We should understand if the perceived risks on patient safety are valid and if they can be attenuated by improved CPOE functionality or training. While it is possible that there are risks inherent to the introduction of new technology risks may have less to do with inherent attributes of the technology than its precise and thoughtful implementation. Several studies in Pediatrics described implementation of the same electronic medical record and CPOE, but showed different outcomes on morbidity and mortality in each setting; both increased and decreased risk of mortality [[17], [18]]. This potentially represents new vulnerabilities with electronic medical records representing the need for more cohesive implementation decisions. We need to explore how to assess and improve IT-literacy among clinicians in anticipation of introduction of CPOE in novel settings.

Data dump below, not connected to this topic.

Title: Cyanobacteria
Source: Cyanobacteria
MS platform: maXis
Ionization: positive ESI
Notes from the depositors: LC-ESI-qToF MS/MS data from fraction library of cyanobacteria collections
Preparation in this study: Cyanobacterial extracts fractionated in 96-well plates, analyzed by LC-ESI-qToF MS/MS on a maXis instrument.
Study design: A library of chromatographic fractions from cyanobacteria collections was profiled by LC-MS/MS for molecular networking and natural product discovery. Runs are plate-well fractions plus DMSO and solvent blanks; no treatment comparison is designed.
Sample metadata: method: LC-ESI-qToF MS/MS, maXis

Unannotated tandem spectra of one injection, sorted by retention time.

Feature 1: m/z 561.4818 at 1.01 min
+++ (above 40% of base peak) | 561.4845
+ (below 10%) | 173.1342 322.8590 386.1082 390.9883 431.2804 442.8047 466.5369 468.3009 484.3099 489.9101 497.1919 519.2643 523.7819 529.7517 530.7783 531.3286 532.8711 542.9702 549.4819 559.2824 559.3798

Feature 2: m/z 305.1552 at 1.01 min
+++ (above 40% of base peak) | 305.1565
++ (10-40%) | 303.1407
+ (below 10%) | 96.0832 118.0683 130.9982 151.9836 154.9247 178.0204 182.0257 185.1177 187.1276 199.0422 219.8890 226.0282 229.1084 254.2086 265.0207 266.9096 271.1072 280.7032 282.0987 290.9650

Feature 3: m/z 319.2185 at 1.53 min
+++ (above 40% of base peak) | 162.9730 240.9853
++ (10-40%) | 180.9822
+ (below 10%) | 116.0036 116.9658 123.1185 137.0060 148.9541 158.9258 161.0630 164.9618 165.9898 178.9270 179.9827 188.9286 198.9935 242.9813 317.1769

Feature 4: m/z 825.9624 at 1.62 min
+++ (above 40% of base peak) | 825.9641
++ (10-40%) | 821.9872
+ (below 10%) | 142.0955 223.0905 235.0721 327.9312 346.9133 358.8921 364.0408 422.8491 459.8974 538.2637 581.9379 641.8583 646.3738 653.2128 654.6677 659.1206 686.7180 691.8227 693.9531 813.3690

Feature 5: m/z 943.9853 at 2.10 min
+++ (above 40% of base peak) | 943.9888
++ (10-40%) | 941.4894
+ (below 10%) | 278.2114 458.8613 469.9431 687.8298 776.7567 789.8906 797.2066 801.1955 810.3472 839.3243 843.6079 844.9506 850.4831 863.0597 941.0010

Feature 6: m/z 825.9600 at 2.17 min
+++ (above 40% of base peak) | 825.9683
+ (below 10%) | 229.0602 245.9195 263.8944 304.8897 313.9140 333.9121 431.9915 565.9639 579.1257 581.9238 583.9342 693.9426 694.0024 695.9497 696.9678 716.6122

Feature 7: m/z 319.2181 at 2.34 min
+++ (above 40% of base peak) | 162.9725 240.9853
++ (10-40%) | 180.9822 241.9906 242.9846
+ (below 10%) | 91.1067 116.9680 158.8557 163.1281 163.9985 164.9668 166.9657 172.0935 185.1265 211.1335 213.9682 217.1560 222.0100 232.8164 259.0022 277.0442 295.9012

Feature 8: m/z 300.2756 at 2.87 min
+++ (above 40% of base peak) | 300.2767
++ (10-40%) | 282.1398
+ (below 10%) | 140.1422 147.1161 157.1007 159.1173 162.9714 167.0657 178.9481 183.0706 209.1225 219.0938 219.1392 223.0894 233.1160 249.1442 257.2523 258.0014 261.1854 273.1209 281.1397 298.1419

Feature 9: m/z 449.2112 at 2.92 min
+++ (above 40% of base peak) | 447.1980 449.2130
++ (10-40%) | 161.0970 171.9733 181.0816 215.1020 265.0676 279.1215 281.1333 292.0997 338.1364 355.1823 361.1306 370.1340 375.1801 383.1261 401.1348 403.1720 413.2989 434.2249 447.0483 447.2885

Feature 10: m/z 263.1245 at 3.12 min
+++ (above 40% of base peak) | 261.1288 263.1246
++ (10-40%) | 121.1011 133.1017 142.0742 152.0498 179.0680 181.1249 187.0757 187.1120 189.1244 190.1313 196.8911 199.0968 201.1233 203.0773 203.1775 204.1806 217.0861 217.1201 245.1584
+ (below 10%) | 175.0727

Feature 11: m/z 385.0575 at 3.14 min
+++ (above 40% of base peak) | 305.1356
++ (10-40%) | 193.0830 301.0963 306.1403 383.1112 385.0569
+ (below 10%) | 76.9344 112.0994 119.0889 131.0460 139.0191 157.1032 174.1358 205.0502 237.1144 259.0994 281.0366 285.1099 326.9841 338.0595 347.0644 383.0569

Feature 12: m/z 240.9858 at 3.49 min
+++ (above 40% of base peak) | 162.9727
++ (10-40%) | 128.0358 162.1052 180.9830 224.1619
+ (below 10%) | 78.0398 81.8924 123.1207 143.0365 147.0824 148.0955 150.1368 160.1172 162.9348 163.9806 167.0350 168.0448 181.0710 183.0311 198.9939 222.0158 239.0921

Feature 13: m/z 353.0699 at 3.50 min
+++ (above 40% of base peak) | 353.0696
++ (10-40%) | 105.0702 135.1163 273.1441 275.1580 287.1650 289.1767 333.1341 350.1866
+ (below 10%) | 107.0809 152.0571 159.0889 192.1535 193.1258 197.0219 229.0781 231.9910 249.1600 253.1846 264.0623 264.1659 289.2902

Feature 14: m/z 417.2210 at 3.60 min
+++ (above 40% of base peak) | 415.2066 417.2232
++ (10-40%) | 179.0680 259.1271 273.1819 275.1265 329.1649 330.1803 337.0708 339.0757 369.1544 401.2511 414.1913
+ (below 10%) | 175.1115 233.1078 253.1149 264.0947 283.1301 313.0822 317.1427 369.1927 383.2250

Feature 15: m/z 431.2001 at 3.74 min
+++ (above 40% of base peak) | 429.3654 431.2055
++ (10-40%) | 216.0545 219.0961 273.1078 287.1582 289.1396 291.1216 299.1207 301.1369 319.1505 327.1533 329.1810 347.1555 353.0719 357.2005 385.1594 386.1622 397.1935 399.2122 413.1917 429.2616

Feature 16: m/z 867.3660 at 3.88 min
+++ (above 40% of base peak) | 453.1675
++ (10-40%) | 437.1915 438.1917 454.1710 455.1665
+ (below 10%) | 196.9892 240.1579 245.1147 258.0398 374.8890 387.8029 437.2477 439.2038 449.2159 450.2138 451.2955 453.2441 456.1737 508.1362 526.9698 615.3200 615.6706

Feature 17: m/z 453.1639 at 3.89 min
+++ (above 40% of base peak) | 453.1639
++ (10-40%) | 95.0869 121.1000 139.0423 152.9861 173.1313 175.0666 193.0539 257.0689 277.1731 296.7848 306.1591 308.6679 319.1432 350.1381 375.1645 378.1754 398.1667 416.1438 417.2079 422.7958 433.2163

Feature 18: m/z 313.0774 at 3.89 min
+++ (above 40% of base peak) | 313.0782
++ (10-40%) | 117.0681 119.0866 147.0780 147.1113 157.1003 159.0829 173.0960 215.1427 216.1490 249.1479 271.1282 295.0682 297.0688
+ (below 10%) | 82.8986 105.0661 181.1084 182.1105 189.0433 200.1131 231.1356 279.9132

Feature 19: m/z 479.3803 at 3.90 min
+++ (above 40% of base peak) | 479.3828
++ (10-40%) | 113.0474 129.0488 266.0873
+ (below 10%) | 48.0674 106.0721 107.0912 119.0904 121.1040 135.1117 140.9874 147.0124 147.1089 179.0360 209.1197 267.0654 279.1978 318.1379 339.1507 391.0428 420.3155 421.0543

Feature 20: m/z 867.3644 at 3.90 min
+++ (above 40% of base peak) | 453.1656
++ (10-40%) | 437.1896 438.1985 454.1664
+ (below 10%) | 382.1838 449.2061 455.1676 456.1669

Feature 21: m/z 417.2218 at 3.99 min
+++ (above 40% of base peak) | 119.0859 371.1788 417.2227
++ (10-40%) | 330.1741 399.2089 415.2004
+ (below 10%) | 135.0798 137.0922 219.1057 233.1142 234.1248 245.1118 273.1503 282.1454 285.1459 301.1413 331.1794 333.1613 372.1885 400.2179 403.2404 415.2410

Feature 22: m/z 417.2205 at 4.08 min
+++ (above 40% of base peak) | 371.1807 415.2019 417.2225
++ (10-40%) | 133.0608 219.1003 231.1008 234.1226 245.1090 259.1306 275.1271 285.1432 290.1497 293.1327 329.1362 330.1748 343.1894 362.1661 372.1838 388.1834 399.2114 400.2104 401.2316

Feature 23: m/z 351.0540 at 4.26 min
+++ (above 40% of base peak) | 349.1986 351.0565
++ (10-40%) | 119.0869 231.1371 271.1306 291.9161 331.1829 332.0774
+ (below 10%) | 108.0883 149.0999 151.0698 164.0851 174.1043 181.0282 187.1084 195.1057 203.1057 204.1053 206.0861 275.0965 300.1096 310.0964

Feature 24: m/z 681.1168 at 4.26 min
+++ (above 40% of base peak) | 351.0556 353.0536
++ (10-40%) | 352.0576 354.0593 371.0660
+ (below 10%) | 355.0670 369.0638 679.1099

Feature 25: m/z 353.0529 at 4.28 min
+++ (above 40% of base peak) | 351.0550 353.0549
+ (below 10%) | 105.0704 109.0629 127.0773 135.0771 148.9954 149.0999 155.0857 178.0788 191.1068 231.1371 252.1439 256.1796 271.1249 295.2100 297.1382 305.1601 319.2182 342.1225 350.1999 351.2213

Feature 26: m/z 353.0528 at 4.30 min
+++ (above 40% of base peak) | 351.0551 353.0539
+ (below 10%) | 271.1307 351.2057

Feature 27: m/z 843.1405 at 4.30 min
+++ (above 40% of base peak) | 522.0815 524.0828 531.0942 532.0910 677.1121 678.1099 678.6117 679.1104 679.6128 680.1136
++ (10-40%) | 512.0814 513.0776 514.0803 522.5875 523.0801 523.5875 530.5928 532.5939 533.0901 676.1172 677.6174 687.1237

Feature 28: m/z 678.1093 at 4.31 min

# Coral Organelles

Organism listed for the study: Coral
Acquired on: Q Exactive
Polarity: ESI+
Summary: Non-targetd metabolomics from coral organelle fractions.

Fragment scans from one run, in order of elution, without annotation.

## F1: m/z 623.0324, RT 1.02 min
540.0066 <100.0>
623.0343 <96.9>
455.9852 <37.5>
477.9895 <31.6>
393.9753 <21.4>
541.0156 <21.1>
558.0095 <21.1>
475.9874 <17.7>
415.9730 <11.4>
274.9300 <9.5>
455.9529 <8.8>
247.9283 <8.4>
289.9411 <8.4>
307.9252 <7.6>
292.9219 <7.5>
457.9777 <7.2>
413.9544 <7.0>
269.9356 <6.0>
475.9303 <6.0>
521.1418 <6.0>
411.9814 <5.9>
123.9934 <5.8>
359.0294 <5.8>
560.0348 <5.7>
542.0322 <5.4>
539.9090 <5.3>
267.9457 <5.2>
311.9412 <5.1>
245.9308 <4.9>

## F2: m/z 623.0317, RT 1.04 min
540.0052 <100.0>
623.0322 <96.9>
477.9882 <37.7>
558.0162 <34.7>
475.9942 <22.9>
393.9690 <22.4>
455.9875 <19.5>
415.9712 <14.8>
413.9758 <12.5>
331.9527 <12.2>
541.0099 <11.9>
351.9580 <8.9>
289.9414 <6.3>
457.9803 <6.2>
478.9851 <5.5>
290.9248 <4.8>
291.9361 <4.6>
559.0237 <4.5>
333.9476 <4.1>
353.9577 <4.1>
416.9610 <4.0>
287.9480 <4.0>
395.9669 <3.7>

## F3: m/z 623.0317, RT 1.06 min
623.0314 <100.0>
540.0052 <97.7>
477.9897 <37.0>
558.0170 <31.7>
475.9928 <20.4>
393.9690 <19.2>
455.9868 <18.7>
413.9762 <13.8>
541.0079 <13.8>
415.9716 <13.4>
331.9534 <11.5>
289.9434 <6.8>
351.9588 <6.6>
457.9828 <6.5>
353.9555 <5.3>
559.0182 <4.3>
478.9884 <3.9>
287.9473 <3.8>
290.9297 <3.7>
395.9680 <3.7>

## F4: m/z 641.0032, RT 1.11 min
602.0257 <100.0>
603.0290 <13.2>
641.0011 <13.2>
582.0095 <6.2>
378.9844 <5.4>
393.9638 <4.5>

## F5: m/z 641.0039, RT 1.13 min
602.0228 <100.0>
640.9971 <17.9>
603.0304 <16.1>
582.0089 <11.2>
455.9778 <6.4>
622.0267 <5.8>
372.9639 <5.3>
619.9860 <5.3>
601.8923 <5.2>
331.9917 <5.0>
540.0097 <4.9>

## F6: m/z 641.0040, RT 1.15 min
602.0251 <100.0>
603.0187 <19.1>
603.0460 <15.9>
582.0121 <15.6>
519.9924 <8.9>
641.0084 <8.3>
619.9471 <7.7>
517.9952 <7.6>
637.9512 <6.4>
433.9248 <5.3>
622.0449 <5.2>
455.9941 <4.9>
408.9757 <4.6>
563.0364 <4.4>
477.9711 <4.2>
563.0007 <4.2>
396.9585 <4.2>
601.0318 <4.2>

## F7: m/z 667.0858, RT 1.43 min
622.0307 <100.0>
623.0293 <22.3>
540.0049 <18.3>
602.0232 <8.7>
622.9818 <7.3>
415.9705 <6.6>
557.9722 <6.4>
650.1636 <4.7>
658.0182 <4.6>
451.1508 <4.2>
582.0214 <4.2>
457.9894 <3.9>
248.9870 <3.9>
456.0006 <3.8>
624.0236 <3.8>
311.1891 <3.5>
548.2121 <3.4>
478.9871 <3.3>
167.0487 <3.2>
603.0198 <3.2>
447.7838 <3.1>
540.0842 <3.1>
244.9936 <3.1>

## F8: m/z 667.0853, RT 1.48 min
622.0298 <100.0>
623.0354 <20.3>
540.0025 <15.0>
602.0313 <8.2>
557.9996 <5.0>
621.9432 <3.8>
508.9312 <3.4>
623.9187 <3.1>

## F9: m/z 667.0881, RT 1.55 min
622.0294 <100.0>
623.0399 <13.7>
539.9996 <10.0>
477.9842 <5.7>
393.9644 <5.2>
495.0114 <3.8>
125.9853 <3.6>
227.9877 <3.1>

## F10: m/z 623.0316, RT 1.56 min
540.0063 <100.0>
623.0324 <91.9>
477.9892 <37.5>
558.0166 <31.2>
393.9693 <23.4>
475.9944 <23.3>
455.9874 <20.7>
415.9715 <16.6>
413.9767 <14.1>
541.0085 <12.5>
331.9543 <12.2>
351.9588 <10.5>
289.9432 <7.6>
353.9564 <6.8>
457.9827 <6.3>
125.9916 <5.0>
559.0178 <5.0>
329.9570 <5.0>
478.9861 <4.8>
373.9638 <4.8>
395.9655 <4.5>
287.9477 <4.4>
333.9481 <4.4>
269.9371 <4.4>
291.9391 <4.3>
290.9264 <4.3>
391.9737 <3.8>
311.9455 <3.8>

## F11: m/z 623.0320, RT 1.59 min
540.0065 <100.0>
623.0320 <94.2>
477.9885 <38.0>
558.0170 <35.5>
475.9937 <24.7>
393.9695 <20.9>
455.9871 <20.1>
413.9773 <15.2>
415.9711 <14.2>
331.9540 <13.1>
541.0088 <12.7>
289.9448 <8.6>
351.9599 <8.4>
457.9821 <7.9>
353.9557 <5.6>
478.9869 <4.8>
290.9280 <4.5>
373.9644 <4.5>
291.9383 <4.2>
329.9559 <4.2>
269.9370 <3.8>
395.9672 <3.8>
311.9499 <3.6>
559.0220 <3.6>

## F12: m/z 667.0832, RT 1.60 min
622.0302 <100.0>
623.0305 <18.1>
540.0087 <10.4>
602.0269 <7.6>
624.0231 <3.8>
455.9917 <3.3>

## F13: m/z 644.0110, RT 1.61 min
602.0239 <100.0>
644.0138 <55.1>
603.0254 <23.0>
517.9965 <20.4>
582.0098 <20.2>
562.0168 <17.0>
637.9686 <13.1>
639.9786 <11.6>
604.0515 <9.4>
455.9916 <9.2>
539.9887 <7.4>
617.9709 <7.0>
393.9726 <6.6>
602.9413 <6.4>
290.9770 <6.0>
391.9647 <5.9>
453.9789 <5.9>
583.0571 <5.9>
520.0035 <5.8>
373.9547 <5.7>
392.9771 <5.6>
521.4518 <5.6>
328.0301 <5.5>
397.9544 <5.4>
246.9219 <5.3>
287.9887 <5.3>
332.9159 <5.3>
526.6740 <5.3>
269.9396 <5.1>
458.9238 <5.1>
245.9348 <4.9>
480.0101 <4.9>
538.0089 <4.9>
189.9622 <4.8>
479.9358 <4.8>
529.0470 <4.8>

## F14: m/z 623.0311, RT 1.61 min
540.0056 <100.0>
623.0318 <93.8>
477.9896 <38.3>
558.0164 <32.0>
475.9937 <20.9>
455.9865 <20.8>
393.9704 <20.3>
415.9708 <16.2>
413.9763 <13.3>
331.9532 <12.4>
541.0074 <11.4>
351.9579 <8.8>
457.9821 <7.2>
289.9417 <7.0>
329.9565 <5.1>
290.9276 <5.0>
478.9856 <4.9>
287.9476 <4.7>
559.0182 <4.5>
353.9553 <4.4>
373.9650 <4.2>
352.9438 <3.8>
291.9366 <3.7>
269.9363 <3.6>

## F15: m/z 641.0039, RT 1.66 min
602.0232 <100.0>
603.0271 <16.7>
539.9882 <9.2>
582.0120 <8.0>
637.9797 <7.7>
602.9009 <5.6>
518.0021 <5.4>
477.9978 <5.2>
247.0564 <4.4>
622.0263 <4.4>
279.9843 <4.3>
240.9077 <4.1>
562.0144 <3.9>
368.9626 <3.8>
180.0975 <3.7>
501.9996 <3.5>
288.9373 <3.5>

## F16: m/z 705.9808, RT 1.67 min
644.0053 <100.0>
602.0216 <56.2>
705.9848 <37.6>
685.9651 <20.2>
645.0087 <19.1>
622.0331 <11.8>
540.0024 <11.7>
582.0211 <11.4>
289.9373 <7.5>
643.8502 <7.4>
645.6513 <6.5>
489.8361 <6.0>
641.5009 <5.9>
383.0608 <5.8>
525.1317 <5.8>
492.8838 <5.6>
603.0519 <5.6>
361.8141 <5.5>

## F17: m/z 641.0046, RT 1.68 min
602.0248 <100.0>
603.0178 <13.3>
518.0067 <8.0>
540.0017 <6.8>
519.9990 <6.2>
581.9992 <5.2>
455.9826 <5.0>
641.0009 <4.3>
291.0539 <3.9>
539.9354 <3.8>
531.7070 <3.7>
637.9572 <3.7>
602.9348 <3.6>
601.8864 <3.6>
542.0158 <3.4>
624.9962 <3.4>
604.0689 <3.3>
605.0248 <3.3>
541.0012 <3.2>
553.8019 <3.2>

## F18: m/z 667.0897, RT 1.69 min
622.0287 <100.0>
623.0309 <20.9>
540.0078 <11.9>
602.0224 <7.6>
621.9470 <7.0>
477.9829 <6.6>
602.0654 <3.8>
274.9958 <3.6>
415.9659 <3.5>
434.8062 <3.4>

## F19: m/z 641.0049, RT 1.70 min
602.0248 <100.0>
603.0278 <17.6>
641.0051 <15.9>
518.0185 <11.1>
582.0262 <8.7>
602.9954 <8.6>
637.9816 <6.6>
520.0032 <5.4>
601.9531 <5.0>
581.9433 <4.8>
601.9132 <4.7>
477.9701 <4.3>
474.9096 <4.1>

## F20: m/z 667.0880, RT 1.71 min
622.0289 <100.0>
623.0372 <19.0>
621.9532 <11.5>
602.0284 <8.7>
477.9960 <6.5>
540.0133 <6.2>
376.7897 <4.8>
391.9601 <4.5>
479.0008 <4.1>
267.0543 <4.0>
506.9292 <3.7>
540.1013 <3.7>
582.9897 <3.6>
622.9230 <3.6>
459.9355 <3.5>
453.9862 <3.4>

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4.3 Limitations

There are several limitations of this study, including its relatively small sample size, customized CPOE application, and use of a single institution. The results of this study may not be generalizable to another neonatal intensive care unit, although the lessons learned here and implications for further electronic order entry systems can be considered in future CPOE development. In order to determine whether caregivers’ perceptions after CPOE implementation are influenced by systematic malfunctions, future studies should record and report successes and failures associated with CPOE systems. It was also difficult to compare before-and-after assessments at the individual clinician level, as staff turnover precluded effective matching. Finally, there may be a response bias as questionnaires were distributed during working hours and only about half of all individuals who received the questionnaire during each study period returned the questionnaires. Therefore, not all clinicians working in the NICU filled out the survey if they were not present at any of the times that surveys were distributed.